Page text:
1ST Responder Newspaper - NE

One Hundred Years of Valor, Rescue Company 1 New York City Fire Department ON THE BOOK SHELF

by John Malecky

One Hundred Years of Valor, Rescue Company 1 New York City Fire Department By Paul Hashagan Available from: FSP Books & Videos 188 Central Street, Suite #4 Hudson, MA 01749-1330 1-800-522-8528 e-mail support@fire-policeems.com www.fire-police-ems.com Price: $42.50 This is a hard covered book measuring 8 ½ x 11-inches, with 224 pages. It is the first hundred years history of FDNY’s Rescue Company-1. The author is a retired New York City firefighter who spent 20 of his 25 years of service with Rescue-1. He is also the author of "FDNY: The Bravest, an Illustrated History 1865-2002." When I first saw this present book, I had my doubts about reviewing it for two reasons. The first reason was that there would not be a need to persuade a reader to buy this book because the FDNY is a favorite among firefighters and buffs alike worldwide. The second reason was because my backlog was such that I felt it may be sold out by the time the review was printed, but I spoke with the author and he assured me that it did not matter when the review was published and that there would most likely be additional printings. So with that said, here we go! The book has been put together so adequately that it is a no-brainer to want to read it and find it meaningful. The company was organized to address difficult situations besides fires where specialized skills of the crew would mitigate emergencies that become more common than one would expect. I had also once heard that that the company was organized to rescue firefighters such as a modern day RIC would be expected to do. The book is divided into 11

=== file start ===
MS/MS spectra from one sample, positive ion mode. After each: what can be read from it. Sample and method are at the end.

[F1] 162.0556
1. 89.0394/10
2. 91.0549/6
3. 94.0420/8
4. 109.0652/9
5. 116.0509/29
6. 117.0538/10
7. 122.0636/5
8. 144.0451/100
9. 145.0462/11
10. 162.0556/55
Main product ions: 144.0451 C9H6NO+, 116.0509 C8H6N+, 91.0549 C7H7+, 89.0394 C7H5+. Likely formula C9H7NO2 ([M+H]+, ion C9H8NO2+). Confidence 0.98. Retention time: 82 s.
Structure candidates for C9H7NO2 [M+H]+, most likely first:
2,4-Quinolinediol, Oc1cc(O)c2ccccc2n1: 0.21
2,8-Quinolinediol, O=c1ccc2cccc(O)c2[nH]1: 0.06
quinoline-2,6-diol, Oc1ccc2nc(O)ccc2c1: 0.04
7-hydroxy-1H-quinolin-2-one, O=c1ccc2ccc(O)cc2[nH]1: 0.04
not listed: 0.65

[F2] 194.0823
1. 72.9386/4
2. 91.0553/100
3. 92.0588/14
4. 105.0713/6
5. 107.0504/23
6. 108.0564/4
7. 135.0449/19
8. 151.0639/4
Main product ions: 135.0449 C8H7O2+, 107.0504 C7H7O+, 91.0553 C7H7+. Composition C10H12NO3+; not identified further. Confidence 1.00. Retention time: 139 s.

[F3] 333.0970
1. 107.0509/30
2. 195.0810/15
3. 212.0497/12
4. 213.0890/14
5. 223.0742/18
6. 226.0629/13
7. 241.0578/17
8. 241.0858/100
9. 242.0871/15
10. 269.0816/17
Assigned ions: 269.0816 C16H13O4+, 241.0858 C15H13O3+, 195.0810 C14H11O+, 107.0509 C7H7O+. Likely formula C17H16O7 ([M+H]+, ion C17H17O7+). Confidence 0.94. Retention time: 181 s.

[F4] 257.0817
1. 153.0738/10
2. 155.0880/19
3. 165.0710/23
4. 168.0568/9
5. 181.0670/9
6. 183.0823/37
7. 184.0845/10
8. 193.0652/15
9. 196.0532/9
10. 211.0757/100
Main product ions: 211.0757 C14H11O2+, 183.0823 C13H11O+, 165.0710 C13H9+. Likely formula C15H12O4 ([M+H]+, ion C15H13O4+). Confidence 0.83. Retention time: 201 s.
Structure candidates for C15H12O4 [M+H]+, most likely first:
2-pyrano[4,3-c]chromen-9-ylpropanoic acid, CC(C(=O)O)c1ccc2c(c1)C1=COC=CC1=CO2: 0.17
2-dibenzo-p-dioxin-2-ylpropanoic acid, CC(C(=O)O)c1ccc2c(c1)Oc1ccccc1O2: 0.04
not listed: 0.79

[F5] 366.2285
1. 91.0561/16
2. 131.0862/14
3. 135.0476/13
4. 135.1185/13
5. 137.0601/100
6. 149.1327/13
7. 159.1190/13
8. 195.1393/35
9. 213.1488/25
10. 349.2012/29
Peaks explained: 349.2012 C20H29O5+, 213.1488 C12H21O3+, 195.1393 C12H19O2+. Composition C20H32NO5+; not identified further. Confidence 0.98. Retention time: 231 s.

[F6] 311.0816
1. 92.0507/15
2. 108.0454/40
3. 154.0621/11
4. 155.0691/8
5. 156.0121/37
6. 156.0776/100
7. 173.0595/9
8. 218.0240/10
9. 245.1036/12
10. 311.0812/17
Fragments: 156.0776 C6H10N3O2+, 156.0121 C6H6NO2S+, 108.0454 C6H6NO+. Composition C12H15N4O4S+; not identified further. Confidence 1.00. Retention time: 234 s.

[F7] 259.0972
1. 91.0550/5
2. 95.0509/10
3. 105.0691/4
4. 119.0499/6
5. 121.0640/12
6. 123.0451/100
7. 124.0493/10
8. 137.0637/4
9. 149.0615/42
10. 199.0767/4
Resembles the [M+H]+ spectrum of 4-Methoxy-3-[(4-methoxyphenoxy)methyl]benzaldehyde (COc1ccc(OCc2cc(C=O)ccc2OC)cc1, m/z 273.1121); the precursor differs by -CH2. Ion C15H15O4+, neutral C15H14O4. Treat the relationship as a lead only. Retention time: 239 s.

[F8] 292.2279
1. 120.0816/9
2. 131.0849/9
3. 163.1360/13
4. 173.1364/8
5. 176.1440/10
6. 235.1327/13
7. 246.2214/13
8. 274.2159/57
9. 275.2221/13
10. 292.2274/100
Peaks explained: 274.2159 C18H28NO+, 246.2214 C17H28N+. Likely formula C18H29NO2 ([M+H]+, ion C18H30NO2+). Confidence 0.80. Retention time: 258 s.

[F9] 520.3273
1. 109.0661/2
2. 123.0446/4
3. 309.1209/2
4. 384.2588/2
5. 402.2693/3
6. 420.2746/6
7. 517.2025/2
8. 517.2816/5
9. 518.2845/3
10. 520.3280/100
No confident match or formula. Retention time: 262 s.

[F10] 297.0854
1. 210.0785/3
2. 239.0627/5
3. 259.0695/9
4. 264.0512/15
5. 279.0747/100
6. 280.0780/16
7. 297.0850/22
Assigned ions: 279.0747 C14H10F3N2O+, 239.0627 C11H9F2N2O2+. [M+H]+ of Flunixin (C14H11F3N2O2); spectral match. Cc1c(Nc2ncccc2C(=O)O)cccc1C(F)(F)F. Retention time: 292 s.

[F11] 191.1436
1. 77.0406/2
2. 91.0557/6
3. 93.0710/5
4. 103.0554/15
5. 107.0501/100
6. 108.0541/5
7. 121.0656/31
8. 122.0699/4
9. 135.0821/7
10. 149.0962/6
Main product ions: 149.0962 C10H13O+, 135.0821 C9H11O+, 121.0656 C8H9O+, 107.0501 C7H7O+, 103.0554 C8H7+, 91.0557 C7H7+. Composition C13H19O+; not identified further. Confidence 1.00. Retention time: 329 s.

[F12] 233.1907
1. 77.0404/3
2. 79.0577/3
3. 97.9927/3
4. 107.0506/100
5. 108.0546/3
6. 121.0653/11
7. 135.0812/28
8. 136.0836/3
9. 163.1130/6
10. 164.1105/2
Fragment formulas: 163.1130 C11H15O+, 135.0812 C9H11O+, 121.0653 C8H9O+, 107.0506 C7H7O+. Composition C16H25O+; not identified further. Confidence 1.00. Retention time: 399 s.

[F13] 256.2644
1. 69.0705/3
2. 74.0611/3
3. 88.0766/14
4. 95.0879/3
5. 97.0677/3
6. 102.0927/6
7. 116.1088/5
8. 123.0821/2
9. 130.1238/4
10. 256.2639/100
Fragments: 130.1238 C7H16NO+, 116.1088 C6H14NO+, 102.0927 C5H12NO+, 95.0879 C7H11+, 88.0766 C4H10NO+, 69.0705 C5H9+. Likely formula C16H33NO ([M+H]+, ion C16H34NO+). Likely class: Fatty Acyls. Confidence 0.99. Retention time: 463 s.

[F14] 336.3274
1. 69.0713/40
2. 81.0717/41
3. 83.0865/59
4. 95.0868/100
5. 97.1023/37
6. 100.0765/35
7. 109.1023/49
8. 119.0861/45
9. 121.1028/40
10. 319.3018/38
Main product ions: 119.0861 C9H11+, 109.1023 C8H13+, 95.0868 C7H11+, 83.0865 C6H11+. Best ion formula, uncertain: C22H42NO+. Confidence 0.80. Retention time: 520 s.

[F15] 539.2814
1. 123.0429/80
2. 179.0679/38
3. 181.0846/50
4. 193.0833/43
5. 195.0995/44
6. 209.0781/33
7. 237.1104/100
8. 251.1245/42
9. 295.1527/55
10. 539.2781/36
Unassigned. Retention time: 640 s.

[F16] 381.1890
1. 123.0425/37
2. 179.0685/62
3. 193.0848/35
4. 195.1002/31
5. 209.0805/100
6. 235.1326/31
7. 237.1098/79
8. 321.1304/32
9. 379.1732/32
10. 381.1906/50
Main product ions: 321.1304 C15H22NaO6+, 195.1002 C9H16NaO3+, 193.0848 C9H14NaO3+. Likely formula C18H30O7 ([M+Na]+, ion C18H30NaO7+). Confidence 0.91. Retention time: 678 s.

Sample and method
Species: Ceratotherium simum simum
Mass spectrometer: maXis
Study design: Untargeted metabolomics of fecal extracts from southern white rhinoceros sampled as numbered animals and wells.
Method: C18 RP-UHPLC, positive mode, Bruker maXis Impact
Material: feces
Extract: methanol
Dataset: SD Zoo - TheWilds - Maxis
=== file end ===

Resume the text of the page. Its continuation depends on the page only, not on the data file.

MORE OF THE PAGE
Read more stories on our website! www.1rbn.com